To Carroll, the biggest offseason story might involve one of the team’s most proven players — Wilson. “He’s made a clear step ahead, and his command is like all time,’’ Carroll said.
RENTON — The focus during an NFL offseason inevitably falls on the unanswered questions, the competition for position battles and new players.
But in the eyes of coach Pete Carroll, the biggest offseason story might involve one of the team’s most proven players — quarterback Russell Wilson.
As the Seahawks concluded their three-day minicamp Thursday, a session that also ended the team’s roughly two-month official offseason program, Carroll was left raving about the progress of Wilson as he enters his fifth NFL season.
“He’s made a clear step ahead, and his command is like all time,’’ Carroll said. “His ability to move defenders with his eyes to set up some things — he’s consistently doing that, almost (subconsciously), he’s so clued in. We saw him throw the ball all over the field throughout the offseason, and he’s been strong and accurate and really precise about stuff.’’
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Carroll’s comments came after a practice in which big offensive plays were the norm. Offseason workout rules favor the offense — there’s no contact and no pads.
Still, during some of the passing drills the ball hardly seemed to hit the ground. At one point, Wilson threw a 30-yard touchdown to a streaking Tyler Lockett, who had gotten behind cornerback Richard Sherman. Wilson also hit a leaping Kasen Williams in traffic for another score.
Reporters don’t see every workout, and when Carroll was asked afterward about the apparent efficiency of the passing game Thursday, he said that was the norm.
“All camp he threw the ball great,’’ Carroll said. “Today to me didn’t stand out any more than any other day.’’
And the way Carroll sees it, Wilson is set to answer every question about his ability to lead an offense with his arm.
“You guys have asked me, ‘When is he going to arrive?’ or, ‘How long is it going to take?’ and all that,” Carroll said. “And I kept telling you it’s going to be down the road. It takes 4-5-6 years for these guys to develop.’’
Wilson is entering Year 5, already with one Super Bowl title and a slew of team records under his belt. He threw for 24 touchdowns and just one interception in the final seven games of last season. His 34 touchdowns were a team record, as were his 4,024 yards and passer rating of 110.1.
“It’s a culmination of that, it’s taken all this time to get to this point,” Carroll said. “And he will still improve. You can really see him as a real, true vet now.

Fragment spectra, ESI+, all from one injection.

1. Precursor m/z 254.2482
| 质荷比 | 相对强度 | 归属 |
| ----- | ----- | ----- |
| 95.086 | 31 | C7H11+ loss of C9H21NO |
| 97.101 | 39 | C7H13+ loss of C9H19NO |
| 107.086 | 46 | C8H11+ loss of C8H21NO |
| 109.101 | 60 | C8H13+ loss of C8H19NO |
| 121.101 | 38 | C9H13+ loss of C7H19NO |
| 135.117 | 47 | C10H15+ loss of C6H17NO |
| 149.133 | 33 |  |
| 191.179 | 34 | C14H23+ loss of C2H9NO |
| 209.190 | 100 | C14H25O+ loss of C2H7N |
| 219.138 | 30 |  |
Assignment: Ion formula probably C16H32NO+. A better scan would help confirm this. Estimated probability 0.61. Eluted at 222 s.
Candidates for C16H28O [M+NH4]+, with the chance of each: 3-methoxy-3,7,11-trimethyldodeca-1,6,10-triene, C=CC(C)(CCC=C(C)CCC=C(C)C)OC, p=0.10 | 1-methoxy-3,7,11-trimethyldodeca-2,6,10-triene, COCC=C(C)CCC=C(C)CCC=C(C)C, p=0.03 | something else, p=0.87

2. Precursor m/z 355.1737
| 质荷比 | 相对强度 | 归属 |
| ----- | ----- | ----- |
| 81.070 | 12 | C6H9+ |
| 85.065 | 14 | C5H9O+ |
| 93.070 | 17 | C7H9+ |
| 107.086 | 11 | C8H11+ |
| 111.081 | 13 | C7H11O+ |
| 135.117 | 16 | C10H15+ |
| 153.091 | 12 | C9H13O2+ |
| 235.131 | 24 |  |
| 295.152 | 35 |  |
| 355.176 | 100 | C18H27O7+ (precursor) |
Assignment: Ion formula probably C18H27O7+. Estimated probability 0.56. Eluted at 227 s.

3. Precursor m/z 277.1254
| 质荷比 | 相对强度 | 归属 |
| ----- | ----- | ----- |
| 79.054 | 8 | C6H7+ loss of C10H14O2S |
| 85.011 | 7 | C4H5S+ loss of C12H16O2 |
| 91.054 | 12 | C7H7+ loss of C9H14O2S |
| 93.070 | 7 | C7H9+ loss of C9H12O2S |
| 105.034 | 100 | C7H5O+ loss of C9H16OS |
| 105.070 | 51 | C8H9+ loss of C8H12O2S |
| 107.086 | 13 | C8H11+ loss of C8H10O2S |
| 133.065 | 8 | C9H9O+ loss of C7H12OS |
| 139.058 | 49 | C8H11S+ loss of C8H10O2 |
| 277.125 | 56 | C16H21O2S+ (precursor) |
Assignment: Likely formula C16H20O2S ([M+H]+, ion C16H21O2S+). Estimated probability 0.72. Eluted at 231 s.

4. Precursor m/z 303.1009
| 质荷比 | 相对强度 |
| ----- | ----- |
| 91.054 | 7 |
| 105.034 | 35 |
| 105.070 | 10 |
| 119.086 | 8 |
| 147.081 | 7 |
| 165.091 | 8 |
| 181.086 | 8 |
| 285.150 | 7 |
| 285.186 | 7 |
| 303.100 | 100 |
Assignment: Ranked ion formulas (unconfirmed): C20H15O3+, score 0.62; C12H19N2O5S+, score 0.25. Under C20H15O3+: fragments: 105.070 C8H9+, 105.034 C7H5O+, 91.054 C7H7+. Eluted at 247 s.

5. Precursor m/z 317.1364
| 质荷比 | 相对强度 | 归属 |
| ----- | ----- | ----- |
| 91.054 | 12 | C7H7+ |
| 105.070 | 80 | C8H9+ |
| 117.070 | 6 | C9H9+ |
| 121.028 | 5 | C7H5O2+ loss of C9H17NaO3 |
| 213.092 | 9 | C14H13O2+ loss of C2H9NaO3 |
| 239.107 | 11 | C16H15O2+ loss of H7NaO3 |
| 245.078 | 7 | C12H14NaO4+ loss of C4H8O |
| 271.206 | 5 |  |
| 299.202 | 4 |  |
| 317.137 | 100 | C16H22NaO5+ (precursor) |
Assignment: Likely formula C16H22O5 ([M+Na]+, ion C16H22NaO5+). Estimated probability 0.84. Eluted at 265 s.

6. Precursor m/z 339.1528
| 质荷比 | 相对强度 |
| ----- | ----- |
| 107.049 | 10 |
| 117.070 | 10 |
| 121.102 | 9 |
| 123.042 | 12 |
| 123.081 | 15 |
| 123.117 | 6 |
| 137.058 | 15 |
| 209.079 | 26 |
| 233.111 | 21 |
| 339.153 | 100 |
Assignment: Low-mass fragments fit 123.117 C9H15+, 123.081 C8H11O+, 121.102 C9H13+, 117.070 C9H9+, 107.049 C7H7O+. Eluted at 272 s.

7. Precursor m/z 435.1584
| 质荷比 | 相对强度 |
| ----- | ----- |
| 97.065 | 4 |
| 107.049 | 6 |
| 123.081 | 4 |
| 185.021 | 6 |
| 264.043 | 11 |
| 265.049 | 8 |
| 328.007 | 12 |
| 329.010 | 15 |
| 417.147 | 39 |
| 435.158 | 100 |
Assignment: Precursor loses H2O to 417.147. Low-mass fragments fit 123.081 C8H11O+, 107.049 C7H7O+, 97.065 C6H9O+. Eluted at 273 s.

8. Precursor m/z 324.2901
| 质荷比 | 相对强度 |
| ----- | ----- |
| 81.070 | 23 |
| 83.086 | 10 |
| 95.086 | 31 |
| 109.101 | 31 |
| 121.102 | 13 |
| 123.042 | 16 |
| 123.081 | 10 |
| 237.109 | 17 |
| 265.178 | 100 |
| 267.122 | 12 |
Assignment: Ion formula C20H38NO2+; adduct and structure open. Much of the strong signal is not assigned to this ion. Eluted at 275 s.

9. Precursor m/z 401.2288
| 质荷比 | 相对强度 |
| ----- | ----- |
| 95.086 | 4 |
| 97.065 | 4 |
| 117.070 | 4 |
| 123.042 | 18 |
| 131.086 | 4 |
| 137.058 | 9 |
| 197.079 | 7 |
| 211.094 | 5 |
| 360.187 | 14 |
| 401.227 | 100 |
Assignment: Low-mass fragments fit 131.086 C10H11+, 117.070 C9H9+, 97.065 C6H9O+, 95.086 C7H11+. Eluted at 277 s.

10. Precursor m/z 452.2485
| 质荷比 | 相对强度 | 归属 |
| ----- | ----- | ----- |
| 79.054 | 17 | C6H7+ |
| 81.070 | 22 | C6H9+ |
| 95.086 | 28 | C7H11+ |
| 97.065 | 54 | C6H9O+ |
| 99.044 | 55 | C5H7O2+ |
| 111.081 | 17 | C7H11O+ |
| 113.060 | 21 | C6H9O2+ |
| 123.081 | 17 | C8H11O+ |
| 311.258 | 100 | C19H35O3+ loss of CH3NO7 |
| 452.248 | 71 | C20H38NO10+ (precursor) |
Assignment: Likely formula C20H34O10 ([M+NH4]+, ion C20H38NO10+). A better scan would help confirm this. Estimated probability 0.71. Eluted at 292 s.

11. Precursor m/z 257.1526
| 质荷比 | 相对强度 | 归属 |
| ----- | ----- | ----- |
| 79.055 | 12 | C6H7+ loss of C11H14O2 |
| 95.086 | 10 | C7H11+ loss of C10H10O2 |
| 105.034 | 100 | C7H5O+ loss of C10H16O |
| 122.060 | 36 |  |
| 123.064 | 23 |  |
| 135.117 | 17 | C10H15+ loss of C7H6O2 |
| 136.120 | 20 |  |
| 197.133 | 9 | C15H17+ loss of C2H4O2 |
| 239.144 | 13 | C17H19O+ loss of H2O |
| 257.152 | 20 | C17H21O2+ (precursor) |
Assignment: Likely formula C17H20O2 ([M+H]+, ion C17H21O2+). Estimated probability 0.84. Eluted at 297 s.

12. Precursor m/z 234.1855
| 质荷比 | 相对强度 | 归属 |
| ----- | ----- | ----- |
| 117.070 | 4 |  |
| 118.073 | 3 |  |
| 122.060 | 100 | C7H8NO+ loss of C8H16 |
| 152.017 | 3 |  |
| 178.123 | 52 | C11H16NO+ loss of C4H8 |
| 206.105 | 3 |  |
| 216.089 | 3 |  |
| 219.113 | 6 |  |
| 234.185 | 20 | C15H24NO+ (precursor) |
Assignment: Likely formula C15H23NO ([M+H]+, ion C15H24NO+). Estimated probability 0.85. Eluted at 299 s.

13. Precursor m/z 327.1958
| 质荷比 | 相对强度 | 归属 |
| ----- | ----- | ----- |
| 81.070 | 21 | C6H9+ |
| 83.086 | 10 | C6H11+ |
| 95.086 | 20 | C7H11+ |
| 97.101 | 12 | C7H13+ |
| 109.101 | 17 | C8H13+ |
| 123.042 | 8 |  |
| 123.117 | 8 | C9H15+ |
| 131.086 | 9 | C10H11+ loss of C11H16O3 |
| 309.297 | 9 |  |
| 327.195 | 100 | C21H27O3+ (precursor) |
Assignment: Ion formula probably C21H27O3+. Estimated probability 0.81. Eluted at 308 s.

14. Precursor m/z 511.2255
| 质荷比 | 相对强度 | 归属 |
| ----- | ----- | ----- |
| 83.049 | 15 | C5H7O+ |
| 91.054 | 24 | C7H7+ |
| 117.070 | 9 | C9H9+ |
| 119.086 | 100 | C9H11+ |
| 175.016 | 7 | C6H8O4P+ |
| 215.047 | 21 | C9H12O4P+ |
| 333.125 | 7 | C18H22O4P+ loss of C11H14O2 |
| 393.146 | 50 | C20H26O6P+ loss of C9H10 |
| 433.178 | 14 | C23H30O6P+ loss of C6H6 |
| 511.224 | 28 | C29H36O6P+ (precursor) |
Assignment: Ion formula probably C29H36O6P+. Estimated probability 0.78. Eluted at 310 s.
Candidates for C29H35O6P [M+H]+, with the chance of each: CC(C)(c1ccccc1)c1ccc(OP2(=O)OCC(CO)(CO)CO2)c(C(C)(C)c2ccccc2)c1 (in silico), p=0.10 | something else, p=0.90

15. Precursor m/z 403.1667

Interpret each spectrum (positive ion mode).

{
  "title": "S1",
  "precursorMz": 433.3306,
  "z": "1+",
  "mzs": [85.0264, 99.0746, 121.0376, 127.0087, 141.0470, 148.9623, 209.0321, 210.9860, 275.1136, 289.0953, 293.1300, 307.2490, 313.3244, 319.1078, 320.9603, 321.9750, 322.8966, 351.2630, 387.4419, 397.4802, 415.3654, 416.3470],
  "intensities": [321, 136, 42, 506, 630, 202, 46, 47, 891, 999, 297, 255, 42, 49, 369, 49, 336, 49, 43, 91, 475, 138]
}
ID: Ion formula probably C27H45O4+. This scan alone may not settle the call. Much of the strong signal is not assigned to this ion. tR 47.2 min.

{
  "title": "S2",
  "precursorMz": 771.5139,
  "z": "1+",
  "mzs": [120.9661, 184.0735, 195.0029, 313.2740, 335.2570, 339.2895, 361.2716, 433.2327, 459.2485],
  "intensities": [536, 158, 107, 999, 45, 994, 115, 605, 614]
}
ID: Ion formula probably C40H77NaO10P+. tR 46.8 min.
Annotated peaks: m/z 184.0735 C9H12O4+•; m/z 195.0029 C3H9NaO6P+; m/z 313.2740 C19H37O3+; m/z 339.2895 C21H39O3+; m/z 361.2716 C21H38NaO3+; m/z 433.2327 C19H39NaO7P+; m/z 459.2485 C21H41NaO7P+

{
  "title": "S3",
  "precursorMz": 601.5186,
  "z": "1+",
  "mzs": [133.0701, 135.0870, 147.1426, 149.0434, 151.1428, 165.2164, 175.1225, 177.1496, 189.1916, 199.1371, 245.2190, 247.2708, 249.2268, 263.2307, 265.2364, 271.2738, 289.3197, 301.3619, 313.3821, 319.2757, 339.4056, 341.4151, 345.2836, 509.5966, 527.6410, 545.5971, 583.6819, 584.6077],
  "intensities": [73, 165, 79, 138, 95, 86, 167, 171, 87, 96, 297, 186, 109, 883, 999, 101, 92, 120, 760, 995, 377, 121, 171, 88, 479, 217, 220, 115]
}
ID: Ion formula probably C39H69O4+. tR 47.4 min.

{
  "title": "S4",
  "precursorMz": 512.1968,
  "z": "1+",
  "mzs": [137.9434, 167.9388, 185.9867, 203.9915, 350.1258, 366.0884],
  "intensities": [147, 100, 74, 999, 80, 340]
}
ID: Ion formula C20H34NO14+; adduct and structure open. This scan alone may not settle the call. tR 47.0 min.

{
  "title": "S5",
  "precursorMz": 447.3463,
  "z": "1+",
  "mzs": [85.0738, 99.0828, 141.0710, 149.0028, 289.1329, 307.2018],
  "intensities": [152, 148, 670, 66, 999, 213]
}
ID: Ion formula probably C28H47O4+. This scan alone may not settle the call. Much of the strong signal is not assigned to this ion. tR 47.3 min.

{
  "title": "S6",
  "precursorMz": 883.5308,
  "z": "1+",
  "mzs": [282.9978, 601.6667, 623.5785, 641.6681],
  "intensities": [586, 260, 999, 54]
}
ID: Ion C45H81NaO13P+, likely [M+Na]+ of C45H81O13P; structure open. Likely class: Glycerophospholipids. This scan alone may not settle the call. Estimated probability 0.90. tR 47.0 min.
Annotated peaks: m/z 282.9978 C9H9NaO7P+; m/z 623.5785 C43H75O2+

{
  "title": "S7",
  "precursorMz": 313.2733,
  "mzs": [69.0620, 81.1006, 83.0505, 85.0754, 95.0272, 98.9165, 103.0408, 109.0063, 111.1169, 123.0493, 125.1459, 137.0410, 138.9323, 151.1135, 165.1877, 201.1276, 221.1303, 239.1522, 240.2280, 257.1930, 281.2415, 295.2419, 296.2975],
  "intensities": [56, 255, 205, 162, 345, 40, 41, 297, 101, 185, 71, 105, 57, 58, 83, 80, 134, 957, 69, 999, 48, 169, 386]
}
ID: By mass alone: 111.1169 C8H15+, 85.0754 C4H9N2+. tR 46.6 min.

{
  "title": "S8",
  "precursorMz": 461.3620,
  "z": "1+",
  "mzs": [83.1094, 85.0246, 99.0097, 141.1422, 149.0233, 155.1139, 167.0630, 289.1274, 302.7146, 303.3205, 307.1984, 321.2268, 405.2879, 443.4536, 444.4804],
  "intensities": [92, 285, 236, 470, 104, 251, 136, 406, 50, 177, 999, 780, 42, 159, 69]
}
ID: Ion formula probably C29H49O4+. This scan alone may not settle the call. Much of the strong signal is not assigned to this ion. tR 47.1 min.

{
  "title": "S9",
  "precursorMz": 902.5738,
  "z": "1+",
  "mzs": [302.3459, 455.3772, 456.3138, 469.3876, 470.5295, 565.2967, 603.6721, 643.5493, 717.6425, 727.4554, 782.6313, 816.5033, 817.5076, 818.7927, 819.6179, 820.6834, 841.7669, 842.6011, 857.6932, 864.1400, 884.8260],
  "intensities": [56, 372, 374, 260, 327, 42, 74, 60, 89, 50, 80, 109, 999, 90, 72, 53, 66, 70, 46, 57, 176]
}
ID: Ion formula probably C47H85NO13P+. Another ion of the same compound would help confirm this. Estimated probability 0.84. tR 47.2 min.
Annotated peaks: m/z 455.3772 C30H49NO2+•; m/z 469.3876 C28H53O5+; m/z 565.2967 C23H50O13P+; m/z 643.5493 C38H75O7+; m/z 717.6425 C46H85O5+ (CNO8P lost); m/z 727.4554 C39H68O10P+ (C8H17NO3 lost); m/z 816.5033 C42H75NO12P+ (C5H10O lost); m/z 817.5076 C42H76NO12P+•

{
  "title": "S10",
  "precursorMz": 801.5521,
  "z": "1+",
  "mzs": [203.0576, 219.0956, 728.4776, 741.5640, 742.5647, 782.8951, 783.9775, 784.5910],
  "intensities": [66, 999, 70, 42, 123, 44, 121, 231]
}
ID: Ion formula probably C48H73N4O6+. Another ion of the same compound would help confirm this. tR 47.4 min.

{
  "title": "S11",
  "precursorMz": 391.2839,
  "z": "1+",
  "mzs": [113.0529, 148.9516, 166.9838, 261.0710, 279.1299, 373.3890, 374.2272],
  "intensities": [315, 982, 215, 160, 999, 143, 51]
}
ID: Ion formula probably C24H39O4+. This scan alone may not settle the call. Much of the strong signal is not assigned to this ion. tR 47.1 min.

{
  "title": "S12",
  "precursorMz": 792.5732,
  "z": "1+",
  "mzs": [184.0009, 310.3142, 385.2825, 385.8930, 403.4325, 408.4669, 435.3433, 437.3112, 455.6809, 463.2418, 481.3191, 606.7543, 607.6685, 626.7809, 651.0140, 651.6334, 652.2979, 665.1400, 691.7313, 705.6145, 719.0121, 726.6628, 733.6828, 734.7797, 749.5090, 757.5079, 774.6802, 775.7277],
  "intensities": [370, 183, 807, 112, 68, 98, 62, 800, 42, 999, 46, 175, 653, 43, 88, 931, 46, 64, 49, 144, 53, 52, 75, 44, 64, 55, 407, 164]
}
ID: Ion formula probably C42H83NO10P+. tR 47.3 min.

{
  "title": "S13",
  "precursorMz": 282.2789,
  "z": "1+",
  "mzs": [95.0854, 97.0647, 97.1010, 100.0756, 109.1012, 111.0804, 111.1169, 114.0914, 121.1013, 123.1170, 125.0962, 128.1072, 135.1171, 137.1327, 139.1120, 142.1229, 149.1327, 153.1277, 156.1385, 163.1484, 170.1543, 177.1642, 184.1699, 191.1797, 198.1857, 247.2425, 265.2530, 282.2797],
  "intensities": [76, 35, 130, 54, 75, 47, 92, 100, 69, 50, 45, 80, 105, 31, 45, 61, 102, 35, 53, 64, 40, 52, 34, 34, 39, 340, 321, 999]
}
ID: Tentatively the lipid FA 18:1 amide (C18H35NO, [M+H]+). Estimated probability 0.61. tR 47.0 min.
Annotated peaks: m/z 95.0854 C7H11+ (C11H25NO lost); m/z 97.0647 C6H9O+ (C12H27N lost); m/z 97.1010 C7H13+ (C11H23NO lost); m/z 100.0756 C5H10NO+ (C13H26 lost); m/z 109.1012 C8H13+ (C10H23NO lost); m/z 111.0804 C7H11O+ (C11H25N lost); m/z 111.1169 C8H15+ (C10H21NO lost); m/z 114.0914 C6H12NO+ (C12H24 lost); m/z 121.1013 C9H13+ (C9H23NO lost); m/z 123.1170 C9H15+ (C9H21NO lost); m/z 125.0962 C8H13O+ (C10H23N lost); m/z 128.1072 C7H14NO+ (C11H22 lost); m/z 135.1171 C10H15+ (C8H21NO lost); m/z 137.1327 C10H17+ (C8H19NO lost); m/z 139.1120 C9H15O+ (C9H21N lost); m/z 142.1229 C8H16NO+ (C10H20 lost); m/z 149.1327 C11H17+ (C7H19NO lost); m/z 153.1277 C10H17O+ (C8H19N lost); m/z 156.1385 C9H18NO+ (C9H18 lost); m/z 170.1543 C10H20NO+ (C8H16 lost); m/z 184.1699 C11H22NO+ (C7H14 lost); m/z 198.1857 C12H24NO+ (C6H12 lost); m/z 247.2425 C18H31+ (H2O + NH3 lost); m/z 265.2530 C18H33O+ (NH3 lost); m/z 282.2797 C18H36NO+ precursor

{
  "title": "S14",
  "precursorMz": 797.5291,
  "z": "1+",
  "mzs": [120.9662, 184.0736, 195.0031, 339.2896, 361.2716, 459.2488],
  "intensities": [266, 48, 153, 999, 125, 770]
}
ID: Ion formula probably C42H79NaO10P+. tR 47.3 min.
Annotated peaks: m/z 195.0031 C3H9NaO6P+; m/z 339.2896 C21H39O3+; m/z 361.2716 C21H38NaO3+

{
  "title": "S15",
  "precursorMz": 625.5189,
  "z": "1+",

“I think coming off of last year and the great successes he had in the second half of the season, he’s taken it right into the offseason.’’
The second-half outburst came after the Seahawks shifted their offense during their bye week, deciding to emphasize quicker passes, timing routes and spread formations. They were especially successful with empty sets (no running backs in the backfield).
Throwing passes more quickly also helped mitigate some of the offensive-line struggles. Wilson was sacked just 15 times in the last nine games after the Seahawks allowed 31 in the first seven.
Carroll said to expect more of the same in 2016, the first season since 2010 without running back Marshawn Lynch as the focal point of the offense.
“Our rhythm throughout camp, we stayed connected to what we did in the second half of the year,’’ Carroll said. “We went in determined to do that, and right from the get-go when we got back here on the field we were at it with tempo and timing and all that and stood strong throughout the whole camp.”
Wilson spoke to the media Wednesday and said: “For minicamp we are as good as it can get. I think this is the best it has been in four or five years.”
Wilson is known for his strenuous offseason workouts, and he said a focus as he gets older — he turns 28 in November — is his legs.
“I want to play 15-plus more years, and a big part of that is taking care of my legs and getting stronger, but also getting more flexible, more mobile,’’ he said.
Wilson is listed at 215 pounds but played last year a few pounds heavier and hopes to play this year a few pounds lighter. He said his workouts have gone so well that “whenever somebody asks me how I feel, I say ‘I feel like I am 18.’ ”
The way Carroll views it, though, Wilson appears ready to truly come of age.